Wall Street banks had largely good news in their quarterly reports. Goldman Sachs reported excellent third-quarter results and raised its dividend nearly 10%. Revenue was up 25% y/y and net income rose a whopping 60% y/y. Morgan Stanley had similarly strong results. JPMorgan's profits were slightly lower than expected, but compared favorably with the loss seen a year ago. Bank of America either reported income of $168 million or a small loss in its third quarter, depending on how the bank's massive $5.8B DoJ fine for mortgage issues is counted. Shares of Citibank soared after the bank said it would exit stagnant business in 11 countries and modestly topped expectations in its third quarter.
Shares of railroad CSX gained after reports asserted that the company had rebuffed a merger proposal from Canadian Pacific last week. If a deal were reached, the companies would have a combined market value of $62 billion. Big regulatory obstacles stand in the way of a merger - the US Surface Transportation Board has a history of intervening in mergers over fears that the industry would end up with just two North American transcontinental railroad systems.
Overall volatility also whipped around currency trading this week, although there appears to be a slight strengthening trend in the euro as the single currency rises off the record lows seen in the first week of October. EUR/USD came into the week around 1.2610 and after the excitement on Wednesday appeared to be consolidating around the 1.2800 level. Meanwhile, the yen also strengthened, with USD/JPY declining from highs of 107.70 to lows around 105.5 on Thursday, before closing out the week around 106.65.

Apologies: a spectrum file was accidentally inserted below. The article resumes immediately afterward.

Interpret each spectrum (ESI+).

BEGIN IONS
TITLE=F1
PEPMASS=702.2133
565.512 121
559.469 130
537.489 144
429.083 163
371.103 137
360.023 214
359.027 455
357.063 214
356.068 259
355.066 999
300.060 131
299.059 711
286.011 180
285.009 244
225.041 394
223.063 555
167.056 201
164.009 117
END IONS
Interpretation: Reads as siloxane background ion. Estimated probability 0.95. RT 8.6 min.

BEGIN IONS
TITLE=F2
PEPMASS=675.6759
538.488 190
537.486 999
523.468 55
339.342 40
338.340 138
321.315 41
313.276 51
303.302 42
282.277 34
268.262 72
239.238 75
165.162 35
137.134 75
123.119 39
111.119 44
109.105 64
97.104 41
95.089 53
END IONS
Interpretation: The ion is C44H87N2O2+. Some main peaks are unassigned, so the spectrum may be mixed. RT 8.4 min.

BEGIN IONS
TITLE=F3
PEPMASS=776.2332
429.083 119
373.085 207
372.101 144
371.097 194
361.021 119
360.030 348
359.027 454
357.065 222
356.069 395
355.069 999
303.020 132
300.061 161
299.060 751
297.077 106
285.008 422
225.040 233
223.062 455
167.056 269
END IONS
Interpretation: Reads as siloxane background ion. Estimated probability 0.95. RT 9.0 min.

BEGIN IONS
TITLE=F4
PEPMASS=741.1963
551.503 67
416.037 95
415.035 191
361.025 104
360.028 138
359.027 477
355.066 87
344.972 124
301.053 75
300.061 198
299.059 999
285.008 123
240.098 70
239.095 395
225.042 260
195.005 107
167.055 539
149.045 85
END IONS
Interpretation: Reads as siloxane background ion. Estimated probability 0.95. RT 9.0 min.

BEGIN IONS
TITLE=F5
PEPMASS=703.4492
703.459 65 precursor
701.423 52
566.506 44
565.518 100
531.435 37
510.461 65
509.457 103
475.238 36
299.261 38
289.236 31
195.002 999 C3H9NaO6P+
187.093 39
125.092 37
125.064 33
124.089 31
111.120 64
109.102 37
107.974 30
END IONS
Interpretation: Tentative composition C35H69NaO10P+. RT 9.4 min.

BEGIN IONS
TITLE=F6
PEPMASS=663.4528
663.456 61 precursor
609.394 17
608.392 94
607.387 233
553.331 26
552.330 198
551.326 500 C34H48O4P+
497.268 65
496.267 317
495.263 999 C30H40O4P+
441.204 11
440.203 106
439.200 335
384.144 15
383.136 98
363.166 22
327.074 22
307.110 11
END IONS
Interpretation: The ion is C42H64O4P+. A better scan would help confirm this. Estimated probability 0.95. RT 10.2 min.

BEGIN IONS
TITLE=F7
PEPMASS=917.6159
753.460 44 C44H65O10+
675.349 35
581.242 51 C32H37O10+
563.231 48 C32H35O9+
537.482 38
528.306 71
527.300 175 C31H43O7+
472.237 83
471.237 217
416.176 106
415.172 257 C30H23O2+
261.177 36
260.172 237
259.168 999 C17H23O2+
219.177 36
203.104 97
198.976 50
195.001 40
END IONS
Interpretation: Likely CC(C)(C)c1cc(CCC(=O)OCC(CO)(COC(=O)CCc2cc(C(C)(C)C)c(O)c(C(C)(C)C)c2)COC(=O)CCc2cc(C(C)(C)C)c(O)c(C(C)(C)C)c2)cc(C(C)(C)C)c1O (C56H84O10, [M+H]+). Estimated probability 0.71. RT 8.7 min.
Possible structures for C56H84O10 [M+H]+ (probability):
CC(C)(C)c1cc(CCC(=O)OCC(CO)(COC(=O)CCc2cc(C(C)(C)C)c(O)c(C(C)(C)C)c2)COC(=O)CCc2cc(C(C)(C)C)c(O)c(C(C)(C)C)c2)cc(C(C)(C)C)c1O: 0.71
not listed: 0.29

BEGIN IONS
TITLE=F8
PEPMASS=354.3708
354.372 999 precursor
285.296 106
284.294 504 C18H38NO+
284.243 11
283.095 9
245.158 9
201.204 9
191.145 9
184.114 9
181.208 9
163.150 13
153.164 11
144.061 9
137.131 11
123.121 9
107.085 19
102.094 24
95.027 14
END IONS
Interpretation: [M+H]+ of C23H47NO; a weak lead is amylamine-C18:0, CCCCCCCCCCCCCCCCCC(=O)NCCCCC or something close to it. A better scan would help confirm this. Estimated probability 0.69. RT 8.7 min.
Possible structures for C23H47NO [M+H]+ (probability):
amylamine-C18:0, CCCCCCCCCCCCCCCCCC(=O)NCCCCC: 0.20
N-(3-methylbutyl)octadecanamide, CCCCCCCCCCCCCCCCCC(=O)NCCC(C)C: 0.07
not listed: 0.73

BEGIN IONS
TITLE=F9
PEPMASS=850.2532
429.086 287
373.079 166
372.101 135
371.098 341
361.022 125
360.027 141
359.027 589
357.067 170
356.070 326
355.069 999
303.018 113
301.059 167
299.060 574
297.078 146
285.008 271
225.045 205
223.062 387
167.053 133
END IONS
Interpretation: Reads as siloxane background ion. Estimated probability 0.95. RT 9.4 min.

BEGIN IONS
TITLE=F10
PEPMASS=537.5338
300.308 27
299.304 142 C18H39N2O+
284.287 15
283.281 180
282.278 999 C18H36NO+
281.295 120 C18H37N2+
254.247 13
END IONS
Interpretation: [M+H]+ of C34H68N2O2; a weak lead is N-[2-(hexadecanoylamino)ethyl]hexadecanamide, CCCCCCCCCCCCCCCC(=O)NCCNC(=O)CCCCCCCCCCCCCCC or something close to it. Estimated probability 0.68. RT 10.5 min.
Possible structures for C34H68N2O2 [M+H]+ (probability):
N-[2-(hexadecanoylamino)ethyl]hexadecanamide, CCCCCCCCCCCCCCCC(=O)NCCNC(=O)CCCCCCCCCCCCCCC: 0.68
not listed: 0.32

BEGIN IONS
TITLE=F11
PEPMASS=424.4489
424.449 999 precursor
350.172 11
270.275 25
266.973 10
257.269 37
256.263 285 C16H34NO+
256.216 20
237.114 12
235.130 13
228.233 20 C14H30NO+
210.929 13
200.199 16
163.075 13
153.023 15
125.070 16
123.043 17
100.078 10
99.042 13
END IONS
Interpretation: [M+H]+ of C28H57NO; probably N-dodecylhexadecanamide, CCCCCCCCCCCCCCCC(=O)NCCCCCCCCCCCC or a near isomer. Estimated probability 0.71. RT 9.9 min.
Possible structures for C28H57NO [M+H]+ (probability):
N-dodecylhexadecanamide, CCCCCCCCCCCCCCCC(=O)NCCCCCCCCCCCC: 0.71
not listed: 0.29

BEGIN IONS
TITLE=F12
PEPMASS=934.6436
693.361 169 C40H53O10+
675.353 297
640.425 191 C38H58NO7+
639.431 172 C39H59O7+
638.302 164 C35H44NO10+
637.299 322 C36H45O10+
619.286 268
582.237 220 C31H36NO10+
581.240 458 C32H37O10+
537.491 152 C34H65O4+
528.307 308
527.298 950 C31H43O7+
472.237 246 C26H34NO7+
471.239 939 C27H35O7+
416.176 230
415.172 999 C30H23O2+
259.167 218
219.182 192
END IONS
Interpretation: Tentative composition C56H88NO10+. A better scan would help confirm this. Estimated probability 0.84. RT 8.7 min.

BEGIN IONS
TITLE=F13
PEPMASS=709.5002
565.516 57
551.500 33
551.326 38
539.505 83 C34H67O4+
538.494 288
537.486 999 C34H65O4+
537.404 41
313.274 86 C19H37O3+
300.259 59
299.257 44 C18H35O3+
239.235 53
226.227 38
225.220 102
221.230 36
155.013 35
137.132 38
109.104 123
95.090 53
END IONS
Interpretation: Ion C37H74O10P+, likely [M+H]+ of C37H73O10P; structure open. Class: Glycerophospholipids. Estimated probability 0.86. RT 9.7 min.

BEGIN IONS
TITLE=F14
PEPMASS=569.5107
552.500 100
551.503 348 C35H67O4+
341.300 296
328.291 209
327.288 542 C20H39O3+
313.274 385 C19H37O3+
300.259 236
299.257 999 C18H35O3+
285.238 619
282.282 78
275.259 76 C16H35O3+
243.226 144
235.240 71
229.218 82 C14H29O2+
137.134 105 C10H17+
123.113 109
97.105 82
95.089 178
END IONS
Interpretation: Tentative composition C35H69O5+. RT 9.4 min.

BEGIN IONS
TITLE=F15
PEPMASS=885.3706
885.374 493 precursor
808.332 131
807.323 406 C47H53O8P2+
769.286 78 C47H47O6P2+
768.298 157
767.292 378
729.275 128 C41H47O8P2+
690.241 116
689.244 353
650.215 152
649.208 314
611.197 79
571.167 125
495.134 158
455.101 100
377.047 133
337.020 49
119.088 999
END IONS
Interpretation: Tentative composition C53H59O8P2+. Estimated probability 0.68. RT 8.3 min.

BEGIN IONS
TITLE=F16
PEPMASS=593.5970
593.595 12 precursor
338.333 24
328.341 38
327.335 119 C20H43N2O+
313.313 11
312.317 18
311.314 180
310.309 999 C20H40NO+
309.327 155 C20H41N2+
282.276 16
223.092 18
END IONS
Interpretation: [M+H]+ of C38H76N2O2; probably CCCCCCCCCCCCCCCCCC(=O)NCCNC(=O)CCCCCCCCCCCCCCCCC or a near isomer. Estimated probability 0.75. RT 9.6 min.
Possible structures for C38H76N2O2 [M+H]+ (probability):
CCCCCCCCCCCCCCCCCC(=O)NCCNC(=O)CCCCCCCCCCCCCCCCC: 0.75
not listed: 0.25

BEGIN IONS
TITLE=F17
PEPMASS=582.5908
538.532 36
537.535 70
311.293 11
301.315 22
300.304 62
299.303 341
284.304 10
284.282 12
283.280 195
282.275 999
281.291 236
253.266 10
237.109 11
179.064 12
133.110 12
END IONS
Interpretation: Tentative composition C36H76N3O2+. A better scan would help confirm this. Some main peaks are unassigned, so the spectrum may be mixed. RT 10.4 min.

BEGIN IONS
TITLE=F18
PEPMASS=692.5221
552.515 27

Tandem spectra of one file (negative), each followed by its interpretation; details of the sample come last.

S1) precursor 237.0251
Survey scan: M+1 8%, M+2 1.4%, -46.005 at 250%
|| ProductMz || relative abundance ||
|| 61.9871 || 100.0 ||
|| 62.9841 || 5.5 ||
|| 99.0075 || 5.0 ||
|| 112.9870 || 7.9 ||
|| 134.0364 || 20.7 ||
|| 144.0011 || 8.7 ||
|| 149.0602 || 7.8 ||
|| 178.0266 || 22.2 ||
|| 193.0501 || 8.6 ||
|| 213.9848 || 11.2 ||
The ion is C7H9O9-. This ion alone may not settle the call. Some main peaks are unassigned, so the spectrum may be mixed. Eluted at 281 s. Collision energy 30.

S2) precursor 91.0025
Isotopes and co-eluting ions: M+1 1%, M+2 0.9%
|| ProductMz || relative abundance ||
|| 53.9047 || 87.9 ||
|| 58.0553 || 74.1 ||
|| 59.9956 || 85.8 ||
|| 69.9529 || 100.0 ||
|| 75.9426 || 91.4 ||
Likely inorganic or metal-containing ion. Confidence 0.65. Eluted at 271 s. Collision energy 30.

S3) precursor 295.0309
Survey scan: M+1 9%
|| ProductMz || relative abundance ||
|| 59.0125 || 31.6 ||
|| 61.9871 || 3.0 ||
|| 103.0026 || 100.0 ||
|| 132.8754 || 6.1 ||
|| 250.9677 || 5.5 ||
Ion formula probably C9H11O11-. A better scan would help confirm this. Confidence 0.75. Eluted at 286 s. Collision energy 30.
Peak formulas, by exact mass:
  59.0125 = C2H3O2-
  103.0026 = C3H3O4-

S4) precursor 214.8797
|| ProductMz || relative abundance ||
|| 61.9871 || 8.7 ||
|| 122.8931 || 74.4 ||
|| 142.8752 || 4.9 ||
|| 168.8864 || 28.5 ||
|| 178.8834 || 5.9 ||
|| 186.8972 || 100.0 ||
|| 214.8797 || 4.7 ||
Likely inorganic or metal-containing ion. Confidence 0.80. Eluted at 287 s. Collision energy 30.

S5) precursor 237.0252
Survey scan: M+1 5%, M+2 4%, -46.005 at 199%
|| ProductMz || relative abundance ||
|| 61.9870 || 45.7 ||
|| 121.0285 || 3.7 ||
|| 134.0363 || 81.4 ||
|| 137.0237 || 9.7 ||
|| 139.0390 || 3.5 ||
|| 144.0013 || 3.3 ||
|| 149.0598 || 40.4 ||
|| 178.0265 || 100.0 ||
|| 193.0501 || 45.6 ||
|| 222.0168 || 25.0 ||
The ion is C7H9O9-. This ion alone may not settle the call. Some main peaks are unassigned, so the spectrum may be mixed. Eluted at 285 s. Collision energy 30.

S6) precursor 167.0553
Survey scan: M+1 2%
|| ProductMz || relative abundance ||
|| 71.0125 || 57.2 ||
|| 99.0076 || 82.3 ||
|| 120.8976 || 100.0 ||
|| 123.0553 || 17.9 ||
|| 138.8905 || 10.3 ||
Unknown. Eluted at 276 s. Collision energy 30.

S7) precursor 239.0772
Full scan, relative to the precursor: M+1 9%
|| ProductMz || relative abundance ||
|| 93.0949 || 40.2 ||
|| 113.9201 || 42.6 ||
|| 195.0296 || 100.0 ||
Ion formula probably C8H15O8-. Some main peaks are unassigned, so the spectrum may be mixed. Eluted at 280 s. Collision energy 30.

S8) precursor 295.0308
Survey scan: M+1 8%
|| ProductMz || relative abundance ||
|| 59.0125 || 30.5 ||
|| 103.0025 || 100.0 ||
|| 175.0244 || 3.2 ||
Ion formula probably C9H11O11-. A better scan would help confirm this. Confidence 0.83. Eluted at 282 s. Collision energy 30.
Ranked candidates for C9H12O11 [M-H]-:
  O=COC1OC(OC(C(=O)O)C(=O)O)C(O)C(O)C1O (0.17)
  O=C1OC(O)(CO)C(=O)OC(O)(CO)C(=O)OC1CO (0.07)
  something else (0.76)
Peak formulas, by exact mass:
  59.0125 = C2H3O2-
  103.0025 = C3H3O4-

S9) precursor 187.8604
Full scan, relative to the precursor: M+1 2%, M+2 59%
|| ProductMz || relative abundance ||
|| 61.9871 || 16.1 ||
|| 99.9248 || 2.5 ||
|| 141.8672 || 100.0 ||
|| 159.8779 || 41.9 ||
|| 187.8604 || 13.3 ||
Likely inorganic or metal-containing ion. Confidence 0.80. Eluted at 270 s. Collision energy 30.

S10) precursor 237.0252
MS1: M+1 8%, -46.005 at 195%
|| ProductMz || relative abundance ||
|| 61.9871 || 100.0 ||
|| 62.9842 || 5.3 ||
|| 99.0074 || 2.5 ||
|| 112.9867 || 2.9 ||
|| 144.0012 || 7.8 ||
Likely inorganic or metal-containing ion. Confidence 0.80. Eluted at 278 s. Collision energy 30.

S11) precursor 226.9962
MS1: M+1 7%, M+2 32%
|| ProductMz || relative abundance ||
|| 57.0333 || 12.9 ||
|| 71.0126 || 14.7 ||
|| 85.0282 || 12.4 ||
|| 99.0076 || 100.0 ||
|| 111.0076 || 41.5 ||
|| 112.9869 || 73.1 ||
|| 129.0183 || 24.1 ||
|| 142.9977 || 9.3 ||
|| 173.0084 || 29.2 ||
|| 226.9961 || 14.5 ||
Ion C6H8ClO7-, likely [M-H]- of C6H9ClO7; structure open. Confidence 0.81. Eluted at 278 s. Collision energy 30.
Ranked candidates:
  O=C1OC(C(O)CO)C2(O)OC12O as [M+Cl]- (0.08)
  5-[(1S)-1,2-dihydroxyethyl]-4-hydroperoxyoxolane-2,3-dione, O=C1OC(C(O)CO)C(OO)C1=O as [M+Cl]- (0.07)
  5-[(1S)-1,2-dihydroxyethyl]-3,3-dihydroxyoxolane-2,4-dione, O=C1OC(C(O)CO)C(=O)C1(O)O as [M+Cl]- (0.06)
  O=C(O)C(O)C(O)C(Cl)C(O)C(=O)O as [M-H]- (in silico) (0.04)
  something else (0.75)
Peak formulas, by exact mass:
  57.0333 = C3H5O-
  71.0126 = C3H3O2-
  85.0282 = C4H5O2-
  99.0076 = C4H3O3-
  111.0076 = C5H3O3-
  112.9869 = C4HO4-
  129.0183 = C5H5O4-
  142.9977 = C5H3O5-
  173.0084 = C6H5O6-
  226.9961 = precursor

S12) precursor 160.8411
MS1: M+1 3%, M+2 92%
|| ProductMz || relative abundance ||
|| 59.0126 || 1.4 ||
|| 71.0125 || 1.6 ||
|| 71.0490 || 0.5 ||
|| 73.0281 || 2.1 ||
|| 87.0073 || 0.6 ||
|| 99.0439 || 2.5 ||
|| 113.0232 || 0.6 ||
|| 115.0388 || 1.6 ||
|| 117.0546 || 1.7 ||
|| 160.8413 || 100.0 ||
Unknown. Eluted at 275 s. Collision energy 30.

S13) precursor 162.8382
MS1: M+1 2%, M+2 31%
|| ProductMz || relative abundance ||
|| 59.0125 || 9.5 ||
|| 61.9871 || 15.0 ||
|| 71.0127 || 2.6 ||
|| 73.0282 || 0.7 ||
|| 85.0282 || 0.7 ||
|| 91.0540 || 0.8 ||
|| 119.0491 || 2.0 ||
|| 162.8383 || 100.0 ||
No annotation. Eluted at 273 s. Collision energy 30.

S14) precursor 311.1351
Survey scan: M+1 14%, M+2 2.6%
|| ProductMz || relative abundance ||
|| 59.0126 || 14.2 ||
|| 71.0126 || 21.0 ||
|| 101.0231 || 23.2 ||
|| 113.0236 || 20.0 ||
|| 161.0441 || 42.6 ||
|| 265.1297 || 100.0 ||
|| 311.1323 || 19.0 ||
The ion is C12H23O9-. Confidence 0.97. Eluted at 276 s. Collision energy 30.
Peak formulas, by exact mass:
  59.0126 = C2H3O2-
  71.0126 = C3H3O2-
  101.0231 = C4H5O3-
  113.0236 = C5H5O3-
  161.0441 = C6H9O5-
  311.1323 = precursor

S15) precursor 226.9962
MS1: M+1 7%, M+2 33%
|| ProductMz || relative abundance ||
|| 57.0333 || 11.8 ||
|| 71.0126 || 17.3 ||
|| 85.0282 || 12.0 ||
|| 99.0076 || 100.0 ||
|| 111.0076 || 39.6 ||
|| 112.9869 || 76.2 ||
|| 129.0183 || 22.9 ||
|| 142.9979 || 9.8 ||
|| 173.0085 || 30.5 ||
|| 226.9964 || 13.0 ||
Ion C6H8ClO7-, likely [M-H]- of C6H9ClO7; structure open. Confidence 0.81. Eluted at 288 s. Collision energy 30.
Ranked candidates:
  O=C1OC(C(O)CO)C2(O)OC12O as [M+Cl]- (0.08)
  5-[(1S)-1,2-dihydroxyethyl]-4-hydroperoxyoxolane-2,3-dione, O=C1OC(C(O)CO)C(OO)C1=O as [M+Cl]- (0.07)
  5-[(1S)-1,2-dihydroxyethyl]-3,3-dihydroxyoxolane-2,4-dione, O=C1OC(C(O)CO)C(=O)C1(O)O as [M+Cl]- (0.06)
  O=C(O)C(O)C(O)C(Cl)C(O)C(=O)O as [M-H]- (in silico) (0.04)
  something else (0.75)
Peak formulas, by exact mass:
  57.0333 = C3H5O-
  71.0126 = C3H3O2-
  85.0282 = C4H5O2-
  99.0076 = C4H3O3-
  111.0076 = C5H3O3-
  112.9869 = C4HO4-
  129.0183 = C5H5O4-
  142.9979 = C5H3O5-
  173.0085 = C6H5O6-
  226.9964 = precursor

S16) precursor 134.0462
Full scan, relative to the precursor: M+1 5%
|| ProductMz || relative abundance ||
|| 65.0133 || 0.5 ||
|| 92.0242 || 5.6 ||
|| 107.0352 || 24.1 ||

The Shanghai Composite fell 1.4%, the biggest weekly decline in four months, as the mainland index turned increasingly less immune to the global market rout amid a set of mixed economic figures. September Trade Balance hit a 5-month low of $31B, even though the y/y increase in imports and exports marked 7- and 19-month highs respectively. New Yuan Loans were also more encouraging at CNY857B - a 3-month high and well above the CNY746B consensus. Inflation indicators were still decidedly subdued however, as 1.6% CPI marked a near 5-year low while PPI of -1.8% was down on the year for the 31st consecutive month. Monetary authorities are taking notice with further incremental liquidity injection measures. On Tuesday, the PBoC lowered the offering yield on its 14-day repo by another 10bps to 3.4%. On Friday, the PBoC also announced an additional CNY200B injection directly into the banking system targeting 20 joint-stock Chinese banks. The balance of key China economic data for September along with Q3 GDP will be released early next week, followed by the October HSBC flash manufacturing PMI on tap for Thursday.